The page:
No, I’m not dreaming of a White Christmas.
But I am about to nod off. I can’t help myself. As November slips away and Jack Frost nibbles at my hands, toes and nose, I doze into daydreams about my favorite season—Thanksgiving. So if I start snoring, jab me in the ribs.
But before I put you to sleep, imagine you were Norman Rockwell, staring at a blank canvas. What would you sketch for the perfect Thanksgiving, before bringing it to life in an array of colors?
While you’re thinking, let me give it a try. I’m no artist, but in my dreams—and in your dreams, too—it’s possible. Pilgrims, around a plump turkey, wouldn’t be the focus. I visualize a montage of images:
Holidays are for gatherings. Family and friends are the only true wealth that we ever accumulate. There’d have to be a roster of generations. Old folks would be turning their knees into horses, bouncing toddlers on pony rides. Teenagers having fun, but not quite ready to admit they are enjoying themselves, too. I’d illustrate remember-when chatter, punctuated with laughter. Lots of laughter, even if Uncle Johnny had retold the same joke for 14 years. Before Uncle Johnny, there was Uncle Emory and his fiddle—both fueled by eggnog, spiked, of course. I’d paint mirth on every face.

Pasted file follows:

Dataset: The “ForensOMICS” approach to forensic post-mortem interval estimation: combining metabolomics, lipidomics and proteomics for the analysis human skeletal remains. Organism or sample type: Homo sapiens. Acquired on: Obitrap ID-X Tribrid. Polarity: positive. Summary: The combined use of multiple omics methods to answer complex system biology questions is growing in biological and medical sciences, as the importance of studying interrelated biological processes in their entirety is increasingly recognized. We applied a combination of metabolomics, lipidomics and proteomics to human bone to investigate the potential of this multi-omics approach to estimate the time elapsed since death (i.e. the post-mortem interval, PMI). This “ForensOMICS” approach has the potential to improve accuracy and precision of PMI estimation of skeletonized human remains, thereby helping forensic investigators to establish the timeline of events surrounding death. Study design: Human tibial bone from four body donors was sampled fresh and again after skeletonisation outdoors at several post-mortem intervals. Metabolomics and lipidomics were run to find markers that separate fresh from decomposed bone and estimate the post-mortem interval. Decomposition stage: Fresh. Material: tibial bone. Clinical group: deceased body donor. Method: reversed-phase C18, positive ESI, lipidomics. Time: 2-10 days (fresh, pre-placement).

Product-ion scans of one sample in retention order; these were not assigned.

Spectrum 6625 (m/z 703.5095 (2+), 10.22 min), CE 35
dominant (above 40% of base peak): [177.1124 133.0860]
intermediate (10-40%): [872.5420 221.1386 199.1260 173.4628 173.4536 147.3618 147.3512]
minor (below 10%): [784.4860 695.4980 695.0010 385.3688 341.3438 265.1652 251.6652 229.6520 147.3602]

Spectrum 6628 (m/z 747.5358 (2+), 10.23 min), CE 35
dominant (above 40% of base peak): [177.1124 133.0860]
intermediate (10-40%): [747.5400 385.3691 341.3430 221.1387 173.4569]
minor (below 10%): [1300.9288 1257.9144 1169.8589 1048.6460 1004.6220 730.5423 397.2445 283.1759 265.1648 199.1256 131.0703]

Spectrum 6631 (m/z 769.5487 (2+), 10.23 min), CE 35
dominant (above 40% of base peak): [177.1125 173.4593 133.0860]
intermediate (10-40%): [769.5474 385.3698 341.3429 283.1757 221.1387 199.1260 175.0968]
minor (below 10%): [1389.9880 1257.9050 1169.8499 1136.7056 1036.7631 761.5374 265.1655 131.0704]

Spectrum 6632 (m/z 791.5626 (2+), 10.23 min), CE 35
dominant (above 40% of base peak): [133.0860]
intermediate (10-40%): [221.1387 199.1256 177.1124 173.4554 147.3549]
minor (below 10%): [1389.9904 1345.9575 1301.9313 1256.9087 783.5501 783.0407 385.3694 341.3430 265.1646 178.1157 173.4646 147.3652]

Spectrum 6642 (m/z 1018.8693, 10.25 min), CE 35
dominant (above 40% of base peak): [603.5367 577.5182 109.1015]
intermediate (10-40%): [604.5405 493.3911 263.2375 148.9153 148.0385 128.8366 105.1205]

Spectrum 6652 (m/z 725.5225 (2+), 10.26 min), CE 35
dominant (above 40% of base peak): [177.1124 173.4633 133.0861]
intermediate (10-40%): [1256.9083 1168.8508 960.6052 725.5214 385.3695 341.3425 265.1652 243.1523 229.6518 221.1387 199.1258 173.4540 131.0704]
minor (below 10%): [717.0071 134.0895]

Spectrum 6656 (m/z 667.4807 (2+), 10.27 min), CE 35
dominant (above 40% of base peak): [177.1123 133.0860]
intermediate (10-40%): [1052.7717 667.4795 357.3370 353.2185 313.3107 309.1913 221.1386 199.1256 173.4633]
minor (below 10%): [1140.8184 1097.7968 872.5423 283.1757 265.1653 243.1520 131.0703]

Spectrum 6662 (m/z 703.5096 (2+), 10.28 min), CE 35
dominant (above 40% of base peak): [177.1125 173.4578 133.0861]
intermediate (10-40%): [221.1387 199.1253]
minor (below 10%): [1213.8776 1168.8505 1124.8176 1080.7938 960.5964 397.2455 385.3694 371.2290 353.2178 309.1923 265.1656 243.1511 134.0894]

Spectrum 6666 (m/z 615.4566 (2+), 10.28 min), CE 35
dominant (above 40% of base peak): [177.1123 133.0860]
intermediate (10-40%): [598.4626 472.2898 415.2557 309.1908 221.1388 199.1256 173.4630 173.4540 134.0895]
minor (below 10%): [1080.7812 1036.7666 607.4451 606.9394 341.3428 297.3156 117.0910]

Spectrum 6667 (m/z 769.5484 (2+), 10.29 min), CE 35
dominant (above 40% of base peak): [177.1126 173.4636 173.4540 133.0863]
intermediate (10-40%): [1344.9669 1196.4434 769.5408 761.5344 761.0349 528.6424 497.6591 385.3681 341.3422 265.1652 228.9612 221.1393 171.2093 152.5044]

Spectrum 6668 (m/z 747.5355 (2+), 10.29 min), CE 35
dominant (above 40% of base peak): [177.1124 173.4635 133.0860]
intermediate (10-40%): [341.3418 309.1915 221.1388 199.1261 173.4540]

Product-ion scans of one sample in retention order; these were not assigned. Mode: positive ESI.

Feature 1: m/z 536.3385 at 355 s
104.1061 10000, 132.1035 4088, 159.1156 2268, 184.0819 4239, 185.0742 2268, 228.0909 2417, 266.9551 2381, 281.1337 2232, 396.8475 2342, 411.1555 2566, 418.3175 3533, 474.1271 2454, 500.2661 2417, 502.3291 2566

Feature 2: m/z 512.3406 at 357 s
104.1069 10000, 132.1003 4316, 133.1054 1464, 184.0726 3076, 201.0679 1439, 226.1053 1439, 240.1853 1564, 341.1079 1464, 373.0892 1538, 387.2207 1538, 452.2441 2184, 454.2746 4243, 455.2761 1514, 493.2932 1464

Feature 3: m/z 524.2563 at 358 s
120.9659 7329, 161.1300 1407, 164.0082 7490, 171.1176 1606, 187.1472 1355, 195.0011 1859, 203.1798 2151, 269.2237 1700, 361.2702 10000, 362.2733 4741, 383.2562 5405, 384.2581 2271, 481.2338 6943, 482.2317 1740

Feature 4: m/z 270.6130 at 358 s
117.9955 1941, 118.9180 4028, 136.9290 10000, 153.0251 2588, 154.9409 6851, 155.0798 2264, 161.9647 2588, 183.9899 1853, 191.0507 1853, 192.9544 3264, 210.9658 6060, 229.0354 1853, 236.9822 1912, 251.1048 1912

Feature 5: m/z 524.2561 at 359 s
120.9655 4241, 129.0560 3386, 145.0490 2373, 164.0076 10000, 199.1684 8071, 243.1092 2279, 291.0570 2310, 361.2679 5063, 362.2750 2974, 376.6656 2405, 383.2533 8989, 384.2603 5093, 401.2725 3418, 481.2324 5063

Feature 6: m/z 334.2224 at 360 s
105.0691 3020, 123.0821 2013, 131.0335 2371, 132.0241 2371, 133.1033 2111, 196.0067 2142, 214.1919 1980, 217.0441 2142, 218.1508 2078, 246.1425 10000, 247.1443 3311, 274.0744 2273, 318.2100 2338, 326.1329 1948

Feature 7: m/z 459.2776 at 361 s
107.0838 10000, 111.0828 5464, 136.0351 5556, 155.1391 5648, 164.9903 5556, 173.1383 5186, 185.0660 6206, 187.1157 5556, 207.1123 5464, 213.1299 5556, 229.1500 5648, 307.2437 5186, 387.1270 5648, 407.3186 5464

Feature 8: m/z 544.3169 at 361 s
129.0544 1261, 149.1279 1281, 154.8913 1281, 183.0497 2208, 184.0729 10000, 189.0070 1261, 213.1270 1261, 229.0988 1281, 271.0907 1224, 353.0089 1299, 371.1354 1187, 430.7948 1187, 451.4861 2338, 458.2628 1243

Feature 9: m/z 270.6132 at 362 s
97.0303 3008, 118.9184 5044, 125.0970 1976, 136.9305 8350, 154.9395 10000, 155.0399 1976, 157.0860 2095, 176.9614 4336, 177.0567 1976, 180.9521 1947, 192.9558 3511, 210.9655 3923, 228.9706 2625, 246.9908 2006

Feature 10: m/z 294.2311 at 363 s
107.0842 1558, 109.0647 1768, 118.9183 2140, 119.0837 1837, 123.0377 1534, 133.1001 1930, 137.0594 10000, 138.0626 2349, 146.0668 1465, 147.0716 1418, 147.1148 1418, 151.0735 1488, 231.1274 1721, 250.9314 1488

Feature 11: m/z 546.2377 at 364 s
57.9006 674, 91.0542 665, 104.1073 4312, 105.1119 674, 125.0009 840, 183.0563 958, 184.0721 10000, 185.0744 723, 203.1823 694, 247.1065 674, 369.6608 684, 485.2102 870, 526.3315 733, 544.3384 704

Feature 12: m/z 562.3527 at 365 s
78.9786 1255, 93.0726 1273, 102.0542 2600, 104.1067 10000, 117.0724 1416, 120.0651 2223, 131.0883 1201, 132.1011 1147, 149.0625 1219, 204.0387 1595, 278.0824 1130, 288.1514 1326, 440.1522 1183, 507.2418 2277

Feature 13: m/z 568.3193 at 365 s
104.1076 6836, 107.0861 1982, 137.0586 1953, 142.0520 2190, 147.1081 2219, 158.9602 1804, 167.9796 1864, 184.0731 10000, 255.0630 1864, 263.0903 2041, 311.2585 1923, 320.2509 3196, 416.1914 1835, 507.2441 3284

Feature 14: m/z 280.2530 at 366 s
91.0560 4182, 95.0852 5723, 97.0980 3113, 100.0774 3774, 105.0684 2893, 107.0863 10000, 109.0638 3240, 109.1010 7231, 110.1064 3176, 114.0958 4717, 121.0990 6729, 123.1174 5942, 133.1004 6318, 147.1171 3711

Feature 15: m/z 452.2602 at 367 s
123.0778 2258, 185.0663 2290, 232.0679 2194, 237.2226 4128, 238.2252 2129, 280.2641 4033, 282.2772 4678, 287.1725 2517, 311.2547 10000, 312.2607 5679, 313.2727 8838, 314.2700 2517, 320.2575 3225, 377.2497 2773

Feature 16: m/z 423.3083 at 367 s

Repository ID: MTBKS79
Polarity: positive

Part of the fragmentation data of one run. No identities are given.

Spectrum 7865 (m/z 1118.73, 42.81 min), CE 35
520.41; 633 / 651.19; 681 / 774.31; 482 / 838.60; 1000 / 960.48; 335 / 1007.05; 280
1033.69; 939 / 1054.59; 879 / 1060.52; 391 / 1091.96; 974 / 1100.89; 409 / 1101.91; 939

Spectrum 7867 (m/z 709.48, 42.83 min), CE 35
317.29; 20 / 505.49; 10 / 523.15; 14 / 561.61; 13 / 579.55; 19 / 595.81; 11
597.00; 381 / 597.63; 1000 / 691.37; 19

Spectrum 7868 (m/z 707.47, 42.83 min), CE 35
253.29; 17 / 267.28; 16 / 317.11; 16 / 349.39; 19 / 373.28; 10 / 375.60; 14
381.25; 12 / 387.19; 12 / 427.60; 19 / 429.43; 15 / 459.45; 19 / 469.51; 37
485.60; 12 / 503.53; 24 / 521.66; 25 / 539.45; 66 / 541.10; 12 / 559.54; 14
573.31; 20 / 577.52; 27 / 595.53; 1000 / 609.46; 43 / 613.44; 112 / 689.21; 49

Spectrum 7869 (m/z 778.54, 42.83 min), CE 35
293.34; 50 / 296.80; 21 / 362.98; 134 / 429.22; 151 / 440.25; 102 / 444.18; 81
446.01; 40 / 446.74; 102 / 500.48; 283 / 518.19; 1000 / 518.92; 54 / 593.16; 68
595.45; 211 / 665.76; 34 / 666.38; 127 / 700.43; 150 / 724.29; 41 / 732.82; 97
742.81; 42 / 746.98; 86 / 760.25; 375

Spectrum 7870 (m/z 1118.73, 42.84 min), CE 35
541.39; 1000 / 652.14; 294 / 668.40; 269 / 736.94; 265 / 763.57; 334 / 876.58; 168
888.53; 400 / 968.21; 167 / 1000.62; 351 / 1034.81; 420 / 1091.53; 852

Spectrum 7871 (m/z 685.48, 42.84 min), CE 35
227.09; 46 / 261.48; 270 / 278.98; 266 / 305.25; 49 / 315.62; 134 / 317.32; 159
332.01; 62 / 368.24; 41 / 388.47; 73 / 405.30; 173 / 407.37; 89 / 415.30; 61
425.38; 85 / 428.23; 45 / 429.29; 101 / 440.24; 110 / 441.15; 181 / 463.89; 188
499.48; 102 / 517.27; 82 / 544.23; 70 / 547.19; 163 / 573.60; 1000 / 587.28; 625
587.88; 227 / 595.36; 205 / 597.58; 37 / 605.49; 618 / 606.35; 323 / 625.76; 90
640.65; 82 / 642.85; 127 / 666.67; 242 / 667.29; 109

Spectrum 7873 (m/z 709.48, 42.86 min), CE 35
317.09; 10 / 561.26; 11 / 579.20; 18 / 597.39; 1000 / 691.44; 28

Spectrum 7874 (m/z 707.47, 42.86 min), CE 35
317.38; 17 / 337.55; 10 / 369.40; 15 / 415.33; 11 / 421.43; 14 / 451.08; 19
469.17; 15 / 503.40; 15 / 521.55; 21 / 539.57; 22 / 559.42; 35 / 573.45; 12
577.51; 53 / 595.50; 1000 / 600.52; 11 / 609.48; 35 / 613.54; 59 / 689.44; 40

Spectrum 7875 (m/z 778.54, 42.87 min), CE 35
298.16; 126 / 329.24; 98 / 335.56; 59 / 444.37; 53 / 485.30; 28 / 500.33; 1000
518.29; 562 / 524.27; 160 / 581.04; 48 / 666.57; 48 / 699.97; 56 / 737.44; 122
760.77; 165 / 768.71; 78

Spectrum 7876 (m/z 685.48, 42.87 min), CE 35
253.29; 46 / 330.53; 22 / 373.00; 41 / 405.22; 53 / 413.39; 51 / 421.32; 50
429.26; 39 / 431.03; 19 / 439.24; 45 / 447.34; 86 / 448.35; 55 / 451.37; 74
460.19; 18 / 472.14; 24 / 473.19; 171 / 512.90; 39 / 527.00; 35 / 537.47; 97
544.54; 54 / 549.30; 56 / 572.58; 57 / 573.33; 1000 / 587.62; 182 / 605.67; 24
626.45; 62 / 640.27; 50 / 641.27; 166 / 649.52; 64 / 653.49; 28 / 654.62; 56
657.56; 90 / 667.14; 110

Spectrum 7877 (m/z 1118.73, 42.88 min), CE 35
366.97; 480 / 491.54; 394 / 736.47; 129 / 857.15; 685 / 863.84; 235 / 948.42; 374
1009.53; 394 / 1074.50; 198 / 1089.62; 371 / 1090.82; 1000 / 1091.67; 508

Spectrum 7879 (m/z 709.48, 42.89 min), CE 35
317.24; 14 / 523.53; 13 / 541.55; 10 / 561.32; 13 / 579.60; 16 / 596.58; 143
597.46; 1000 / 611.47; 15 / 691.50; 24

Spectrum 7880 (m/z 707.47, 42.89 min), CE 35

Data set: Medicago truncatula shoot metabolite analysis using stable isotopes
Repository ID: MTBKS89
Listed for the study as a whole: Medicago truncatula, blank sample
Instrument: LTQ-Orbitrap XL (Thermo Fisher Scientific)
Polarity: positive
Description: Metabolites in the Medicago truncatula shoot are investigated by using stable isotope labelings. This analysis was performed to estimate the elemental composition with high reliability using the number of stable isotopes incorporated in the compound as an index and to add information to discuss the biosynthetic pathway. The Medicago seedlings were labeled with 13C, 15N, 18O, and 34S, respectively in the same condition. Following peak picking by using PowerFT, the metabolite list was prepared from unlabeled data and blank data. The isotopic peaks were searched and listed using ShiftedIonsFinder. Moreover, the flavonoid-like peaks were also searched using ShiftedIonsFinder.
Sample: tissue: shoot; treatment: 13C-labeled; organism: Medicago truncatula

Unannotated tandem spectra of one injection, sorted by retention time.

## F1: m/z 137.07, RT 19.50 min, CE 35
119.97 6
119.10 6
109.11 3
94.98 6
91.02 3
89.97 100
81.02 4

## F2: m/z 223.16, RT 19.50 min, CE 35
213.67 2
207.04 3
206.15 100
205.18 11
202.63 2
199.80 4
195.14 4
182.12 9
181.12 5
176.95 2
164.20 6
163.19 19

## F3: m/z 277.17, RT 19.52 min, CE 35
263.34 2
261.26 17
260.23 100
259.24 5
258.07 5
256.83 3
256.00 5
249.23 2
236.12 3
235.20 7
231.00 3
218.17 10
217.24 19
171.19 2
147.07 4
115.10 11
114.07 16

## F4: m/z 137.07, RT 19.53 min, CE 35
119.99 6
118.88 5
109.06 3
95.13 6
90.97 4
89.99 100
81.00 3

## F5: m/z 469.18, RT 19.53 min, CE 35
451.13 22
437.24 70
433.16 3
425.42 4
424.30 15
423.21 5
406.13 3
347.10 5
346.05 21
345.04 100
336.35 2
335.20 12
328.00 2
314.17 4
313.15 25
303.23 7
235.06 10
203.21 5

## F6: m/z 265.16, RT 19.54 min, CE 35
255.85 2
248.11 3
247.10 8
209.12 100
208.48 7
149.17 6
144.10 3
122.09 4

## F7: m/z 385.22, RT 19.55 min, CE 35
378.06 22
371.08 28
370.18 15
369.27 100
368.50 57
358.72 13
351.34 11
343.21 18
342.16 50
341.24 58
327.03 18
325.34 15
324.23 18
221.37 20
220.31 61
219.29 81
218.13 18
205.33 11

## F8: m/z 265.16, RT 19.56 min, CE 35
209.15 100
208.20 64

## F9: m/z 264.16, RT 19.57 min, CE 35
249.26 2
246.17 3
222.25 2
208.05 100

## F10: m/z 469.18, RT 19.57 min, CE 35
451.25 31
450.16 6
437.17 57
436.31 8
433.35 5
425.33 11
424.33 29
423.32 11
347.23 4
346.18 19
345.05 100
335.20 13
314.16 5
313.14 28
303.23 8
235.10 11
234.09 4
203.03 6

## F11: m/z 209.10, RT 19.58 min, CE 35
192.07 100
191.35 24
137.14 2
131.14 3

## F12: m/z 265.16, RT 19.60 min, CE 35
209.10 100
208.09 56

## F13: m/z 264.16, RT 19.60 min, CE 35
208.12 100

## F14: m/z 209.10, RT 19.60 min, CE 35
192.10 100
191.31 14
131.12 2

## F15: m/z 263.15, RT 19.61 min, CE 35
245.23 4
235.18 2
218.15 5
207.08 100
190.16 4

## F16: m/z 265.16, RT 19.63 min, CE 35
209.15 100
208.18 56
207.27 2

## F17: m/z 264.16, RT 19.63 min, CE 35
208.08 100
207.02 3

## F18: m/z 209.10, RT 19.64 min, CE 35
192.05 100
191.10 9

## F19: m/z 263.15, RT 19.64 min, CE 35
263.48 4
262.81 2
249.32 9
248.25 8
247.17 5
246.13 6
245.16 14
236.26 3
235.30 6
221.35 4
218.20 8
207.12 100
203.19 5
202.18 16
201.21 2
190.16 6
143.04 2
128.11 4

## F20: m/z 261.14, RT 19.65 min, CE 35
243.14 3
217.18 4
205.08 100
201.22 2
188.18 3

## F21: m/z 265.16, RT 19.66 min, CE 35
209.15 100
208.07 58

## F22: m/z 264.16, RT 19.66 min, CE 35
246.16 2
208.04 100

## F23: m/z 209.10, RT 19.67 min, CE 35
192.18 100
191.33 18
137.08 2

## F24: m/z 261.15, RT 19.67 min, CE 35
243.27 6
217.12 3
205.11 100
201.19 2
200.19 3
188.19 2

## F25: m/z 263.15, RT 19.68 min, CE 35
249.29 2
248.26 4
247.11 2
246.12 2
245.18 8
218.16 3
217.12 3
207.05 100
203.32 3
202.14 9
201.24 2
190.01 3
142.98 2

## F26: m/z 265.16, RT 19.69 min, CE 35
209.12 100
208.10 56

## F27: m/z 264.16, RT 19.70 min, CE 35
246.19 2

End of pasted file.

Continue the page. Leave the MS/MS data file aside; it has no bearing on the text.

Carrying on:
Holidays are for taking dog-eared index cards out of the recipe box and making sure Granny’s pumpkin pie is in an honored spot on the festive, all-you-can-eat smorgasbord. I’d feature cooks fussing over watched pots, wiping their hands on aprons and whispering secrets. Hey, it’s not just a women-folks thing. I’ve got a masculine apron. My seasonal specialty is peeling oranges for it-can’t-be-Thanksgiving-without ambrosia, while I’m tending things succulent on the smoker. A centerpiece would be Alda Holland’s trilogy of 10-layer cakes: chocolate, lemon cheese and caramel.
As much as I am mesmerized by logs hissing and popping in the fireplace, I prefer a campfire under a canopy of old-growth trees, miles away from the mall. There’s magic in a navy blue sky—sprinkled with diamonds, especially when you strike a match to fatwood nestled under a pyramid of white oak and hickory. In my montage would be a circle of happy people around a campfire, waiting for the blaze to turn to radiant embers. Children of all ages would have visions of s’mores dancing in their heads. But before the marshmallows are poked on fresh-cut reeds, oysters would be covered with a water-drenched burlap bag and roasted on a slab of red-hot steel. Then, bring on the s’mores.
The fourth Thursday in November shouldn’t be the only time we pause to count our blessings. My “Norman Rockwell” wouldn’t be complete without a family, hand-in-hand, bowing in a prayer of thanksgiving. Regardless of our personal tribulations over the past 364 days, there’s someone—somewhere—who has had worse, much worse. Years ago, Mrs. Ruby Riggins told me, “Honey, if you asked everybody to toss their troubles into a pile and then choose one they liked better, well, they’d pick their own. No one wants someone else’s troubles.” So, no grumbling—just gratitude—from me.
And the last addition to my montage would be a grandpa, walking toward a swamp cabin with a sleepy grandkid on each shoulder, smelling of wood smoke. Oh, I wish I could paint those images, but I can’t. That’s why I must wake up and make the rest of this Thanksgiving dream come true.